- The Washington Times - Tuesday, June 5, 2007

When one of my culinary assistants called to ask for ideas for appetizers to serve at a wine-tasting party, I was eager to help.

My friend explained that her schedule had become hectic and, as the party date approached, she found herself with practically no time to prepare hors d’oeuvres to accompany the special vintages.

“Choose simple dishes that require little or no cooking,” I suggested, then proposed two I often use when time is short. Within minutes I had e-mailed the recipes, and she responded that these starters were quick enough for her to manage.

A recipe for tart apple slices topped with quince paste and shaved Manchego cheese was my first suggestion. I have been serving this Spanish-inspired nibble for several years, always to great reviews.

There’s no cooking involved. You toss thin Granny Smith apple slices in lemon juice so they don’t discolor, then mound each with a dollop of quince paste and some shaved Manchego cheese. Guests like the contrasting flavors — the salty cheese and tart apple countered by the sweet paste.

The other recipe was a new creation. I combine grape tomatoes, sliced fresh mozzarella balls and quartered kalamata olives in olive oil, then season the mixture with fresh rosemary and red pepper flakes.

For serving, this melange is spooned onto lightly toasted baguette slices. The only cooking required is a few minutes to toast the bread in the oven.

Several days later, I received a party update. The hosts had served California wines — three whites and three reds. In addition to the two appetizers I had recommended, they had served cantaloupe wedges wrapped in prosciutto, a special California cheese offered with grapes and crisp crackers, and, as a final flourish, strawberries and some dark-chocolate candies. Nothing had taken more than a few minutes to assemble, and the party had been a huge success.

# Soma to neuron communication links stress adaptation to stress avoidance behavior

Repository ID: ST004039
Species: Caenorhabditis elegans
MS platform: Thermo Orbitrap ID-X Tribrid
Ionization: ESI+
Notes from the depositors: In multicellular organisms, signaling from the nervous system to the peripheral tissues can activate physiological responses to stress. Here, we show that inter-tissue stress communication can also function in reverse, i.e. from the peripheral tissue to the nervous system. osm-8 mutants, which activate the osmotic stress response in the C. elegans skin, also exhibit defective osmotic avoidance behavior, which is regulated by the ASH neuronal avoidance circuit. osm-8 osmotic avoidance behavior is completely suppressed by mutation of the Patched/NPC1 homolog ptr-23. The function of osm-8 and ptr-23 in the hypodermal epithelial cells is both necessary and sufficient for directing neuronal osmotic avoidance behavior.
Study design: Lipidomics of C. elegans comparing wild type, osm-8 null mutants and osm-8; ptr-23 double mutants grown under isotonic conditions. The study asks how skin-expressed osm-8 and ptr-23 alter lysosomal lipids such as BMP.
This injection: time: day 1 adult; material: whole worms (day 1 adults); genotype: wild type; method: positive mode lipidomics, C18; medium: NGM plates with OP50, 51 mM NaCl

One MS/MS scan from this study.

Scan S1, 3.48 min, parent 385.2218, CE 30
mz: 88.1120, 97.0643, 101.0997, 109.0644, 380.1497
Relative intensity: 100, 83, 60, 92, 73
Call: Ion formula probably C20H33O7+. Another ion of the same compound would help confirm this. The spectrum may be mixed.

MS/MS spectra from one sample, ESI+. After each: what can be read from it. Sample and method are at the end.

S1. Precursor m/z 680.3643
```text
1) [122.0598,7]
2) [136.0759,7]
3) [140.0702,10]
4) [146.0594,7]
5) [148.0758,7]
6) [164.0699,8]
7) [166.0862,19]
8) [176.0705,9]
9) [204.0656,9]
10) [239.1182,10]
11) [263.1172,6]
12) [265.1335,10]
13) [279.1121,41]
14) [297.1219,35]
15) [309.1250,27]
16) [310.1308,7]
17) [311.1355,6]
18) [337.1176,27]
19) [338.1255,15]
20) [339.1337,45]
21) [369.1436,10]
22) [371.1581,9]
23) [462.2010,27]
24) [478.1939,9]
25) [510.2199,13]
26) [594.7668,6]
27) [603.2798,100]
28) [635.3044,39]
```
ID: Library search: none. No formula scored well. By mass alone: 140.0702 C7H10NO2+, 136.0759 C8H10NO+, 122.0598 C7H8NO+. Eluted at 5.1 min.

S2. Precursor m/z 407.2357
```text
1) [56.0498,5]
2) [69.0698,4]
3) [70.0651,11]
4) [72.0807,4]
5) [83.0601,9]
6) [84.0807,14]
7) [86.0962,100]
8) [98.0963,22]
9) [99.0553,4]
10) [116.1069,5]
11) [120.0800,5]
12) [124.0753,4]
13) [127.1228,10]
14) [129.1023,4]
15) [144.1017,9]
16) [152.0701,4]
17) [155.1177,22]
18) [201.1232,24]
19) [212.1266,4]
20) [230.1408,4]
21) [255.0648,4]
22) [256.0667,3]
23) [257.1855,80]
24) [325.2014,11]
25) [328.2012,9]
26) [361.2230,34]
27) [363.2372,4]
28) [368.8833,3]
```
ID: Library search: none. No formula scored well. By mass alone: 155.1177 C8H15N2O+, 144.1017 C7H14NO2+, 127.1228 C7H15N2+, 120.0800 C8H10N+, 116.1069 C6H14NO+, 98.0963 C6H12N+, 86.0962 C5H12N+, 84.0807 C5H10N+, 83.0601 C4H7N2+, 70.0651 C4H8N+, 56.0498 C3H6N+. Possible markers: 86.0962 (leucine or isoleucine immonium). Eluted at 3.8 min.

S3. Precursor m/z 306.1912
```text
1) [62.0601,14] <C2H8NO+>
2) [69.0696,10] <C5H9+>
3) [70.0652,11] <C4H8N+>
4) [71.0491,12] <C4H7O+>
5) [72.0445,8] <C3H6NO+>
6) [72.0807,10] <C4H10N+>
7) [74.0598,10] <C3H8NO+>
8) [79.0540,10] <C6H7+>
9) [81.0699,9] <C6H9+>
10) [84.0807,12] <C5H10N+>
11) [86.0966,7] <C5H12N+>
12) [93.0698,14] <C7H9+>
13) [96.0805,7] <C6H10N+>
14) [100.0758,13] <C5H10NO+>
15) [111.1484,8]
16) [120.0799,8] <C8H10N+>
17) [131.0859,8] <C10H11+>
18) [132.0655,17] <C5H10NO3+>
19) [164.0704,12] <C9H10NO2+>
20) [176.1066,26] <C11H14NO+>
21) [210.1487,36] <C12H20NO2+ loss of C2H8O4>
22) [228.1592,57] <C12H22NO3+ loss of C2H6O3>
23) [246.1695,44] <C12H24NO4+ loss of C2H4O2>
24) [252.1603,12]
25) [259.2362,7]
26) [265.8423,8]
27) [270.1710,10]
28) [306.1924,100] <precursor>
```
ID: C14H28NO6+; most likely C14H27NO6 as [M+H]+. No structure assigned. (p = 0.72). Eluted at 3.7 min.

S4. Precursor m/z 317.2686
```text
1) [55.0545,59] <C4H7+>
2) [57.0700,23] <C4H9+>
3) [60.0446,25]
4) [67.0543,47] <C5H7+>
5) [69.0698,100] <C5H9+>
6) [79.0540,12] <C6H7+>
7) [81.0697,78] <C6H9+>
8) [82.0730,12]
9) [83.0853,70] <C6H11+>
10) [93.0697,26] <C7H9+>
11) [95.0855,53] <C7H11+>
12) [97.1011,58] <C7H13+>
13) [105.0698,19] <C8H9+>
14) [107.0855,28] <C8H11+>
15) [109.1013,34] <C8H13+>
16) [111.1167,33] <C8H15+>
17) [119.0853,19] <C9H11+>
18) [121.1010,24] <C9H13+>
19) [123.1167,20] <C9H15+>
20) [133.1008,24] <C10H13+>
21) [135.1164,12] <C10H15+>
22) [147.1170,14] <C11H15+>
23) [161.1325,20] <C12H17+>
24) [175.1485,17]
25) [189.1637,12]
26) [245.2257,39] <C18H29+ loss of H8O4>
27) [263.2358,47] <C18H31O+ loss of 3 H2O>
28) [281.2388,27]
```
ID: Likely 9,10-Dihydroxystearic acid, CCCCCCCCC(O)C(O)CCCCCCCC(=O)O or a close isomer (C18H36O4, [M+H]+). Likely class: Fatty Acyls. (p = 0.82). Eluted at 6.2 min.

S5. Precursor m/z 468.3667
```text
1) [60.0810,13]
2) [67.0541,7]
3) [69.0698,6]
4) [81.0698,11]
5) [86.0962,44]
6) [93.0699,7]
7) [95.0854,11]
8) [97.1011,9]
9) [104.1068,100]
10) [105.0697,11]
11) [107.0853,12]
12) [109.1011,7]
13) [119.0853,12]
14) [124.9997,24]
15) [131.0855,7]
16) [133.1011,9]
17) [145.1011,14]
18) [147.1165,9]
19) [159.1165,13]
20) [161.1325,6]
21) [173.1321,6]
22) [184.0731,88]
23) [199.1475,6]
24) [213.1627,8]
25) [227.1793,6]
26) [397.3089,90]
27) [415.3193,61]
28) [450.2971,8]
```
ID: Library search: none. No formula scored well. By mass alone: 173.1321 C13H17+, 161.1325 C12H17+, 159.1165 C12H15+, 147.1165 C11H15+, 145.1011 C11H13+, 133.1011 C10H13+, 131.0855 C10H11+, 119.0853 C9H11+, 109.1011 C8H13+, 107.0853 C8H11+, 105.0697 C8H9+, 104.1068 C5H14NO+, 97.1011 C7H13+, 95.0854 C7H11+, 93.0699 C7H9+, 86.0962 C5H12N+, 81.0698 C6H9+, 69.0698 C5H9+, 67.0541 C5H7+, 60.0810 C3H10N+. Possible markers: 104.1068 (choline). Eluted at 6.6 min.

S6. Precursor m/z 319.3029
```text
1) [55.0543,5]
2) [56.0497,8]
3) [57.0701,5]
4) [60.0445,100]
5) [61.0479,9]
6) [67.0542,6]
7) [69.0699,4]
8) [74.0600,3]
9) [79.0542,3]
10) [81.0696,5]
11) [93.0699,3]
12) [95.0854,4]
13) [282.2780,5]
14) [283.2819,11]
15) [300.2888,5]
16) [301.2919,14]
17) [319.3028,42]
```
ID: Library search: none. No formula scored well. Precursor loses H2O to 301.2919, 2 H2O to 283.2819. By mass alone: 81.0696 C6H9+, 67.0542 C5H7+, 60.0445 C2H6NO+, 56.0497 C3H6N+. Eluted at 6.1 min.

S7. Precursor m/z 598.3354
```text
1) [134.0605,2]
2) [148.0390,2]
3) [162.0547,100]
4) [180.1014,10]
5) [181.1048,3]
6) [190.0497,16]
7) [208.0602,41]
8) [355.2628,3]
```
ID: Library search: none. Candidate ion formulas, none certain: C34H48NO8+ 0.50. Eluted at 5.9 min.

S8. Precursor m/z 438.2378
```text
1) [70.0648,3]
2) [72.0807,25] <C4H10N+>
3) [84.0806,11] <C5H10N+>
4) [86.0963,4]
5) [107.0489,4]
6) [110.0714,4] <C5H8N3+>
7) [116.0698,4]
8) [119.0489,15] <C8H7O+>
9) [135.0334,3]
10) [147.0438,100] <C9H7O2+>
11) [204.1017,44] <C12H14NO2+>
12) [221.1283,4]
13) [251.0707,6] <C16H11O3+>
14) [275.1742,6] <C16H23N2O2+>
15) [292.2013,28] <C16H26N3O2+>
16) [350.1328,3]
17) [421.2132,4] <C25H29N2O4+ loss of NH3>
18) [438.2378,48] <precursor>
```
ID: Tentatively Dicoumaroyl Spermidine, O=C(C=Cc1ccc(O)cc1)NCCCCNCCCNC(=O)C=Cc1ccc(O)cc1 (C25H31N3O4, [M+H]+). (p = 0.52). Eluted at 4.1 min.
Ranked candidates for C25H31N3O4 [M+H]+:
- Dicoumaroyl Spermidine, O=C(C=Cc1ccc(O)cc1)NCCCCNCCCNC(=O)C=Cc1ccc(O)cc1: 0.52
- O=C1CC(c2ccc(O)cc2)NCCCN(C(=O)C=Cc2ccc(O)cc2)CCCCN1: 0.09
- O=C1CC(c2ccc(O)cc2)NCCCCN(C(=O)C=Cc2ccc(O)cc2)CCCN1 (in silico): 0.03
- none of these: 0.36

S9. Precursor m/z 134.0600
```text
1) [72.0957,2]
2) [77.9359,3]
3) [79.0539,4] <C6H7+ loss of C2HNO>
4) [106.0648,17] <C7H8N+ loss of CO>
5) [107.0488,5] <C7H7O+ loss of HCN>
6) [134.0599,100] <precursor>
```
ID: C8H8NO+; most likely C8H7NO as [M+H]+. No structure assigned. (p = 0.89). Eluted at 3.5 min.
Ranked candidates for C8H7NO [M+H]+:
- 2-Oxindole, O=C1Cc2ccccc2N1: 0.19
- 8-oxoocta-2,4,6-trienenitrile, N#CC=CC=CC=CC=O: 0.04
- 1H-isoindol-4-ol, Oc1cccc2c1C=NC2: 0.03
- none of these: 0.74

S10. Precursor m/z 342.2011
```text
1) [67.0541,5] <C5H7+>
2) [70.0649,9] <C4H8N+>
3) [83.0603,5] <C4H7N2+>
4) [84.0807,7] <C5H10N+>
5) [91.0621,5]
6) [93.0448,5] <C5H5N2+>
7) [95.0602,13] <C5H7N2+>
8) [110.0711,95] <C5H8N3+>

Tomato, mozzarella and olive melange with toasted baguette slices

½ pound (1½ cups) grape tomatoes, halved lengthwise

½ pound small (1-inch) mozzarella balls, sliced 1/4 inch thick

1/4 pound (1 cup) pitted kalamata olives, halved lengthwise

1/4 cup olive oil

2 teaspoons chopped fresh rosemary plus a sprig for garnish

½ teaspoon salt

1/4 teaspoon red pepper flakes

16 baguette slices cut 1½ inch thick on the diagonal

Place tomatoes, mozzarella and olives in a medium bowl and toss with olive oil. Stir in rosemary, salt and red pepper flakes. Transfer mixture to a shallow serving bowl. (Mixture can be prepared 4 hours ahead; cover and refrigerate. Bring to room temperature before using.)

When ready to serve, arrange a rack at center position and preheat the oven to 375 degrees. Place the bread slices on a baking sheet and bake until lightly toasted, without turning, about 5 minutes.

Tuck a fresh rosemary sprig into the tomato/mozzarella mixture, place the bowl on a serving plate and surround it with toasted bread slices. To eat, spoon some of the mozzarella mixture onto a slice of bread. Makes 8 servings.

Tart apple slices with quince paste and shaved Manchego

2 Granny Smith apples

Juice of 1 large lemon

A small container of quince paste (see note)

Fleur de sel salt

A 4-ounce piece Manchego cheese, at room temperature

Halve apples lengthwise, core them, then cut halves into thin slices, to yield a total of 32 slices. (You may have some apple left over.) Place the slices in a nonreactive bowl and toss with the lemon juice.

Mound about ½ teaspoon quince paste in the center of each apple slice. Sprinkle with a little fleur de sel.

Using a vegetable peeler, cut enough thin strips from the Manchego cheese to top each apple slice with 1 or 2 shavings. Arrange slices on a serving tray. Makes 8 servings.

Note: Quince paste (called membrillo in Spain) is a sweet mixture made from quince and used in Spanish cooking. It is sold in some supermarkets (including Whole Foods) and in specialty food stores. A small amount is needed for this recipe, but extra can be covered and stored in the fridge like jellies and jams for a long period.

Betty Rosbottom is a cooking school director and author of “Big Book of Backyard Cooking” (Chronicle Books).

TRIBUNE MEDIA SERVICES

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